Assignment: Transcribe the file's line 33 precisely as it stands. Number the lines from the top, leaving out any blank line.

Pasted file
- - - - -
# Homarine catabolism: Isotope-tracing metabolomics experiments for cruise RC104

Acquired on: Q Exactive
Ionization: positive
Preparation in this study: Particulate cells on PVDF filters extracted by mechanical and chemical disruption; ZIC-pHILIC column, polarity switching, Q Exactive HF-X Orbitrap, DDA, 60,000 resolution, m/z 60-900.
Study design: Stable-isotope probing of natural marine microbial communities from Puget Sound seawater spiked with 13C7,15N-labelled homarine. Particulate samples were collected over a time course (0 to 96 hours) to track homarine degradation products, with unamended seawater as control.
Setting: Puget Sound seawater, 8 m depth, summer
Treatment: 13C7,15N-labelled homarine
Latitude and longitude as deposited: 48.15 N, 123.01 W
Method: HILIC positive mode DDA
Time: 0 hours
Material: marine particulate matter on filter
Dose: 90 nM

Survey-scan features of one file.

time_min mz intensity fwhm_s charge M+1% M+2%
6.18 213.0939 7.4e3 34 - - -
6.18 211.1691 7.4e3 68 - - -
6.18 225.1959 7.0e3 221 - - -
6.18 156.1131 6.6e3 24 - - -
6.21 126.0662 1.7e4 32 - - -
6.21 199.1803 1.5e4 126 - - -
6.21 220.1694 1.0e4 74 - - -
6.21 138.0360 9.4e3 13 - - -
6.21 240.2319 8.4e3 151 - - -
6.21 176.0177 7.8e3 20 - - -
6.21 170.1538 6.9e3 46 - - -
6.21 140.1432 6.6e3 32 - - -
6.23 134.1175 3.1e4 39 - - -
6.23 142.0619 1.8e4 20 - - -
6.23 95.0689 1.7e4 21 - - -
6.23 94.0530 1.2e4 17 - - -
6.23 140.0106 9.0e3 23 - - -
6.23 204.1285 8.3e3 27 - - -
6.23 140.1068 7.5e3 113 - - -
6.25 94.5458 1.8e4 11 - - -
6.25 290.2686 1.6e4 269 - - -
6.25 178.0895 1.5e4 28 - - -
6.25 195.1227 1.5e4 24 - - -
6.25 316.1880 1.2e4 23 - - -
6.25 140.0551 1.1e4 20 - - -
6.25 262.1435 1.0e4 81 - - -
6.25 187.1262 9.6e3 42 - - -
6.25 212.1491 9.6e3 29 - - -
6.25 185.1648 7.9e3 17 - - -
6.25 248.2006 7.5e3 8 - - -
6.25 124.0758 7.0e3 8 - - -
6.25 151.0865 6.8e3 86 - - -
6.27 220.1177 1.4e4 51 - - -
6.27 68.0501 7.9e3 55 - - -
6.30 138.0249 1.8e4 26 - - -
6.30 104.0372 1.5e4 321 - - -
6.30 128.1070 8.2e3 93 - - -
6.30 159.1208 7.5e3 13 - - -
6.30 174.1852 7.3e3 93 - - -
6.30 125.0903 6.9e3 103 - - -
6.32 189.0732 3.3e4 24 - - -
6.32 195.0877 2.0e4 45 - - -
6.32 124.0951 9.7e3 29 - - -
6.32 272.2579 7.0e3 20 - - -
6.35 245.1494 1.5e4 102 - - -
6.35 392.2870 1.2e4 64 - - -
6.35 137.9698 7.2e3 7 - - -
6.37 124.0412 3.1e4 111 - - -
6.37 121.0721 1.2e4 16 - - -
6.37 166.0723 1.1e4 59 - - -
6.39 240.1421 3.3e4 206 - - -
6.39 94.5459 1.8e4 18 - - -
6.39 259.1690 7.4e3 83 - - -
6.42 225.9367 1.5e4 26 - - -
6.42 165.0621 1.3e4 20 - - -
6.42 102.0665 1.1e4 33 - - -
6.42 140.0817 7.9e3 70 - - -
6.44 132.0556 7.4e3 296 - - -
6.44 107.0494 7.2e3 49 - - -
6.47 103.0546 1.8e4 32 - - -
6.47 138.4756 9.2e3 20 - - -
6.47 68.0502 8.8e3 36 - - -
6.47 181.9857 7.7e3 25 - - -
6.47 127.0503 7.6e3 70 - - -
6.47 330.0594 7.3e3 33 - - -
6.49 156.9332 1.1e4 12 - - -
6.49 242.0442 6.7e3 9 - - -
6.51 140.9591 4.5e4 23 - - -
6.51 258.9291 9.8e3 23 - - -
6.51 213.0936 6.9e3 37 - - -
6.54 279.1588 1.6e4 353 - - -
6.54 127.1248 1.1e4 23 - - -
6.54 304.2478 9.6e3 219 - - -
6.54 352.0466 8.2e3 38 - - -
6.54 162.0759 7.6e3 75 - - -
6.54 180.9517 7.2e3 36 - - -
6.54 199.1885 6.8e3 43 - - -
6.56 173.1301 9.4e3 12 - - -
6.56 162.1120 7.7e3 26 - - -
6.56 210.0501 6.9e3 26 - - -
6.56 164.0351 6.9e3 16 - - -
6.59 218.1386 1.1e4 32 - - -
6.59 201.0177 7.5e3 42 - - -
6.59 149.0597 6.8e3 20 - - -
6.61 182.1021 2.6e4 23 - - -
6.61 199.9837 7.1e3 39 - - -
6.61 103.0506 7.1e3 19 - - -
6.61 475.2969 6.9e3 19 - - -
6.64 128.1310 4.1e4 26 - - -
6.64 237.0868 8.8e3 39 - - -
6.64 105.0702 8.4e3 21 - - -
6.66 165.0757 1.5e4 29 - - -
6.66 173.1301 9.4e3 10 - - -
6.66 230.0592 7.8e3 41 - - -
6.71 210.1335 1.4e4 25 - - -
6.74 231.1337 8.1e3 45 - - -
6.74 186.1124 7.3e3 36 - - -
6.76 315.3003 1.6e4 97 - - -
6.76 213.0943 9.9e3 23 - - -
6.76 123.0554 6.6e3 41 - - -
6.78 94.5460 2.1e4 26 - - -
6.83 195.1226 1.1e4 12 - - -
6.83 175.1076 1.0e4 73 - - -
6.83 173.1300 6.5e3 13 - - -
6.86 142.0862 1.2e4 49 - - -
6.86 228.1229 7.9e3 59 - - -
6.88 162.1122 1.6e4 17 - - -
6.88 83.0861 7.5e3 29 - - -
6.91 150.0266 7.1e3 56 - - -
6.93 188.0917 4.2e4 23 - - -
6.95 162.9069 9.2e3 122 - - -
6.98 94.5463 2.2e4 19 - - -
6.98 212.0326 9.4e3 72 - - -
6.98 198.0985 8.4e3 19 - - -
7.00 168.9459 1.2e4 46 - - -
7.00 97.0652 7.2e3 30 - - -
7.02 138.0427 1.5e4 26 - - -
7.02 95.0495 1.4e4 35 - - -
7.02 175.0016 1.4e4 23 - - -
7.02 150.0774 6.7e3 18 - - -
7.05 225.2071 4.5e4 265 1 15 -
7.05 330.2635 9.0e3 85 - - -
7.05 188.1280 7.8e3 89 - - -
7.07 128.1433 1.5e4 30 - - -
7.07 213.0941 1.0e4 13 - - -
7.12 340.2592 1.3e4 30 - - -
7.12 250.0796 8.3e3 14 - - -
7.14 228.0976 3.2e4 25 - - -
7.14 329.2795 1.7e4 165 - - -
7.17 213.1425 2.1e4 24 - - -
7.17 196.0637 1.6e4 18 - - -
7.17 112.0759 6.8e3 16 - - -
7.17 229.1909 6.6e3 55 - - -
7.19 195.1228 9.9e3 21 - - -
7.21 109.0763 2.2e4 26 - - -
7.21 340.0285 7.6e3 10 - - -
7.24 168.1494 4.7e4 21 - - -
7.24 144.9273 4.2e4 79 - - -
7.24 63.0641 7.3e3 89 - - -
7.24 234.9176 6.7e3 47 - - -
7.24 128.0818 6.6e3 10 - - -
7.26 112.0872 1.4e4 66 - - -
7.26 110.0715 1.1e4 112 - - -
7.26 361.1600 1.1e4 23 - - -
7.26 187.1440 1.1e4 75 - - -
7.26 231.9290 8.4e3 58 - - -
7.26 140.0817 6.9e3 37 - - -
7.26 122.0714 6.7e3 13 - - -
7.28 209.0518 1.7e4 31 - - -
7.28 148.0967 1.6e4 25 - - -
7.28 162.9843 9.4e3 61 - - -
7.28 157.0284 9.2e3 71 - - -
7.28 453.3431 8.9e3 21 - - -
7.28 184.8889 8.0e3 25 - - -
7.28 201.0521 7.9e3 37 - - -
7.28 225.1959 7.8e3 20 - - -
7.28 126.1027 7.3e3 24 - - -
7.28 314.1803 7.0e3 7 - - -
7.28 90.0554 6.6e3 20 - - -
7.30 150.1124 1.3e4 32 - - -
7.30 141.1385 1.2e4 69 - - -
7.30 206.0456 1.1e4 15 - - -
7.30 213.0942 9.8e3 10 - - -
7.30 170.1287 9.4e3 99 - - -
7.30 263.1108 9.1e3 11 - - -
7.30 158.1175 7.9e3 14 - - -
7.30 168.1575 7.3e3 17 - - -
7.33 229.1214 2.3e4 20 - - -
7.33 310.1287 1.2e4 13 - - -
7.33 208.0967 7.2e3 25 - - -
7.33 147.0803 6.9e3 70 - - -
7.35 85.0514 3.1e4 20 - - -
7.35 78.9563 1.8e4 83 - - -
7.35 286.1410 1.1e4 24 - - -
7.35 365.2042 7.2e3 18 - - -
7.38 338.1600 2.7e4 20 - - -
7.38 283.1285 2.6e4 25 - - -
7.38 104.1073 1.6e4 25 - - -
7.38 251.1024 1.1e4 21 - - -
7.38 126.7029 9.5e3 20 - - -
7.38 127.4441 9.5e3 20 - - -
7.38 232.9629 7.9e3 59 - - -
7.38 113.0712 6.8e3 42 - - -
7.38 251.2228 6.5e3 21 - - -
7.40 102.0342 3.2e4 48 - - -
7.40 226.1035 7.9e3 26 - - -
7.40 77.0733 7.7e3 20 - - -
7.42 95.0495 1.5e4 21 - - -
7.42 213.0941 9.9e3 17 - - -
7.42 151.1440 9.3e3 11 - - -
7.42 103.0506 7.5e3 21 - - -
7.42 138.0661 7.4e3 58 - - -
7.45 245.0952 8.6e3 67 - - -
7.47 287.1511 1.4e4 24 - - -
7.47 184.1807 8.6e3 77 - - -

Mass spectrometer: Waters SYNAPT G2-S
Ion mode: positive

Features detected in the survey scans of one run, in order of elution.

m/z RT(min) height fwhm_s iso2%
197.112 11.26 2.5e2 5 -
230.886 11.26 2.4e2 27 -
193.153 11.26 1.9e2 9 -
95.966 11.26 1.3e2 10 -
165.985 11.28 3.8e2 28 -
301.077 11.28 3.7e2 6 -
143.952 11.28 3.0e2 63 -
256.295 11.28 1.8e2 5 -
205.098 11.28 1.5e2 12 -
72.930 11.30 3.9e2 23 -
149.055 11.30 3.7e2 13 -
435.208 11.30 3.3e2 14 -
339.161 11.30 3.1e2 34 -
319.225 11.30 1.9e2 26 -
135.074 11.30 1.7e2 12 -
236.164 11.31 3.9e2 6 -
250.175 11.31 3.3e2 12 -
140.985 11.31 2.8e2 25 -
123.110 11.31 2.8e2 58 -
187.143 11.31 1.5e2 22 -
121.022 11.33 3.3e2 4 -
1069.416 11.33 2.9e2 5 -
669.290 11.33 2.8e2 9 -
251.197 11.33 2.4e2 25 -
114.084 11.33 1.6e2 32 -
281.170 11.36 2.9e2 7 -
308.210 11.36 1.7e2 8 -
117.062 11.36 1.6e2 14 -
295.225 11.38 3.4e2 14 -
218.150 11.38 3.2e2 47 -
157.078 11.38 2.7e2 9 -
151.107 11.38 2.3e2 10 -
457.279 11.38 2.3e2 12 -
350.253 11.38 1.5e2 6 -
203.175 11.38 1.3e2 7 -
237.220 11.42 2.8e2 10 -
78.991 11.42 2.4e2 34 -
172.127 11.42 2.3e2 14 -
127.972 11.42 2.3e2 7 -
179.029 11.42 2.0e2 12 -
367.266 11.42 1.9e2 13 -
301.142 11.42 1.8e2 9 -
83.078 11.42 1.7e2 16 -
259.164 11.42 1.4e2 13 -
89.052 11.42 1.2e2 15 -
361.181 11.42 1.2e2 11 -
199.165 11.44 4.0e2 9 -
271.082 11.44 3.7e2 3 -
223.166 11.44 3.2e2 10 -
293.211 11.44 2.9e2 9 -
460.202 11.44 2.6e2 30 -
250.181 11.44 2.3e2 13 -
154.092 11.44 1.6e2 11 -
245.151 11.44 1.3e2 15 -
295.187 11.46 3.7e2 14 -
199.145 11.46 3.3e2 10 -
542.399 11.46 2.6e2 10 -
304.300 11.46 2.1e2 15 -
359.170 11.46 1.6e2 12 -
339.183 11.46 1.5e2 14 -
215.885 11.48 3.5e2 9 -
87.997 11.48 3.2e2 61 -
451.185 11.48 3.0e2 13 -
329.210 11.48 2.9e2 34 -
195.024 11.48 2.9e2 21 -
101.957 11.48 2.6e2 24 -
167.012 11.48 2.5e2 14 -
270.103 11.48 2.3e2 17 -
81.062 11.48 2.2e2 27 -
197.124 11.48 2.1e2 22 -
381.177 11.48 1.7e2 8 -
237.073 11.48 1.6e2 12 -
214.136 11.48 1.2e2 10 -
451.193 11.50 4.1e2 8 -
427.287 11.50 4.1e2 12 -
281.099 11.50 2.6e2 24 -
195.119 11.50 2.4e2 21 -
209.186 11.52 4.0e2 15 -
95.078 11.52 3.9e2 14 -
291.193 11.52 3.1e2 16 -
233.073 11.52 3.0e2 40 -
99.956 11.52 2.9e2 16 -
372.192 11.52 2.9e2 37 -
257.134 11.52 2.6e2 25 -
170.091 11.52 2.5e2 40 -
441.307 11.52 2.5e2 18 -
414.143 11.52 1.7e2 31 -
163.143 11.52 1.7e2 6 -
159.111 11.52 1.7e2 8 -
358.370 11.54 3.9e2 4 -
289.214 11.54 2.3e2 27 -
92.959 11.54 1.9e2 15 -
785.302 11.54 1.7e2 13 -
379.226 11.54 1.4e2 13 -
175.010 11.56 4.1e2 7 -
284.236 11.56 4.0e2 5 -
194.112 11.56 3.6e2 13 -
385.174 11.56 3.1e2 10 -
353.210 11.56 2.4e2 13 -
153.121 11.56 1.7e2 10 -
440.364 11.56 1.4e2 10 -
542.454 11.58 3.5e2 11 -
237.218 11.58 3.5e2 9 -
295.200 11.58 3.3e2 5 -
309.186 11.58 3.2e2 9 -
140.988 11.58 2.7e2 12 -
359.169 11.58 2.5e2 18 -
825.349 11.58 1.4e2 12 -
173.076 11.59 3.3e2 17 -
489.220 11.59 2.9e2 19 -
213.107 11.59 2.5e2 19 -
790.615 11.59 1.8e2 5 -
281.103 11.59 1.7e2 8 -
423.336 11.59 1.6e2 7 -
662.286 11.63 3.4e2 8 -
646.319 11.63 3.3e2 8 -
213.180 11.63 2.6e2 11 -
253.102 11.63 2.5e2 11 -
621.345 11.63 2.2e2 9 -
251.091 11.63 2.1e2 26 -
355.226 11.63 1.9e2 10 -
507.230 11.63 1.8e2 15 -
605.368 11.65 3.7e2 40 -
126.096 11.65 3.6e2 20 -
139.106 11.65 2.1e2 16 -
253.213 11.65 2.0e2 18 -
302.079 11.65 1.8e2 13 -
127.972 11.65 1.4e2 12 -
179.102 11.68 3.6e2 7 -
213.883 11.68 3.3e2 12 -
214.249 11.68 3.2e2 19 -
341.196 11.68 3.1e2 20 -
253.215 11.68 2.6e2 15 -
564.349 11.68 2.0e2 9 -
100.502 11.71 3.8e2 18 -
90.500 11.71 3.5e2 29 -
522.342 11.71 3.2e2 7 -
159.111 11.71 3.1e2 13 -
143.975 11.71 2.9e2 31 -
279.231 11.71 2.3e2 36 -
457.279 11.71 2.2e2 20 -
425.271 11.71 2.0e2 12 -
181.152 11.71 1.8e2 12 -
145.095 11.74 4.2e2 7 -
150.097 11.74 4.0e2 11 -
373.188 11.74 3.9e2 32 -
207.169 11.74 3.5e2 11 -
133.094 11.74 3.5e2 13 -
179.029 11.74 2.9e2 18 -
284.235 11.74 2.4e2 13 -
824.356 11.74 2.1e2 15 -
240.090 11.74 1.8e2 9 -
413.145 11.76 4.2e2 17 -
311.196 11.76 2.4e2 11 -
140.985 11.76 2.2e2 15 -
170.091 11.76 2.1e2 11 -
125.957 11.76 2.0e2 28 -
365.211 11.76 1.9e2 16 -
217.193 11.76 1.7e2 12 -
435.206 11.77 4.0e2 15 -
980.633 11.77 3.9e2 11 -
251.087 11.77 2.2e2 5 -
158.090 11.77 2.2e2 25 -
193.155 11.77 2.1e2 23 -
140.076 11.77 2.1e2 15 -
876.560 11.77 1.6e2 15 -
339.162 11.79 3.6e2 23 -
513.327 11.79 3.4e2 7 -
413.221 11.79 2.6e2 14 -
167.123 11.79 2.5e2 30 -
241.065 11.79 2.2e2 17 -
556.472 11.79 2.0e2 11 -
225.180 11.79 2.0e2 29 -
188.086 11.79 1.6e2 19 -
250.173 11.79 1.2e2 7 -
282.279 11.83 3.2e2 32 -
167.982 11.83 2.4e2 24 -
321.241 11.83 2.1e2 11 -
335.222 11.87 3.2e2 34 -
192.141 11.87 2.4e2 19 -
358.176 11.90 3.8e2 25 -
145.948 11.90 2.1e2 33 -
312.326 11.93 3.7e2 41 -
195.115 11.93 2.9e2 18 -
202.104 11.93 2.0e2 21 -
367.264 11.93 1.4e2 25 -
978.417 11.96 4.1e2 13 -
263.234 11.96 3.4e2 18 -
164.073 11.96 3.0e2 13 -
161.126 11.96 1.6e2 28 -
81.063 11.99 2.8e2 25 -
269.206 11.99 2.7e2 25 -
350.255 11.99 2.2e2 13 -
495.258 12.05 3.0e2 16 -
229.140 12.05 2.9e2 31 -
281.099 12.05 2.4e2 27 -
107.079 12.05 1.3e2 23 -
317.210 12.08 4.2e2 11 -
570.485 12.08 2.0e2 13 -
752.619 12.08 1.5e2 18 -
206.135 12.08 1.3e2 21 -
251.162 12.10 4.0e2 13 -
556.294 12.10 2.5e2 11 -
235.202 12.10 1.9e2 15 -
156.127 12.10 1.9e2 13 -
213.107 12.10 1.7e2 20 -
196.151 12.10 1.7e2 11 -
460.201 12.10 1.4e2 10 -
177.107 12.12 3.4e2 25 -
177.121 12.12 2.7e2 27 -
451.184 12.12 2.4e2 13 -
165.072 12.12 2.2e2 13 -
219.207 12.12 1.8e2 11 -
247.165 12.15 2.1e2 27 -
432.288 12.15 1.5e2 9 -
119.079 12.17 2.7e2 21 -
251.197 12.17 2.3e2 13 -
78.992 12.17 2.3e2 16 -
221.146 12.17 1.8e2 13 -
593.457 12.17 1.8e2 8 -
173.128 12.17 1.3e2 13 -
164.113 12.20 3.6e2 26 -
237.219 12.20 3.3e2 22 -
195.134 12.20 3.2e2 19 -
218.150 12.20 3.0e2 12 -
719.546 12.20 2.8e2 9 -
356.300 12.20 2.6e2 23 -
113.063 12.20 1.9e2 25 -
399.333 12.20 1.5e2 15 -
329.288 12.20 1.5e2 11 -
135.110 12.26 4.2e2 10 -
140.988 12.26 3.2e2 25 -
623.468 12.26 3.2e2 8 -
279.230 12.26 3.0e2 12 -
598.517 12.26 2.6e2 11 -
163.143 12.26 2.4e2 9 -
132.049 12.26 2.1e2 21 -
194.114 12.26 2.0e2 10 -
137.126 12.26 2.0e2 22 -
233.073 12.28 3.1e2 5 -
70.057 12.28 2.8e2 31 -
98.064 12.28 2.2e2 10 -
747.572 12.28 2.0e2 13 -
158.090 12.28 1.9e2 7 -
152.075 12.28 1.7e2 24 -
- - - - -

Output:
6.23 140.1068 7.5e3 113 - - -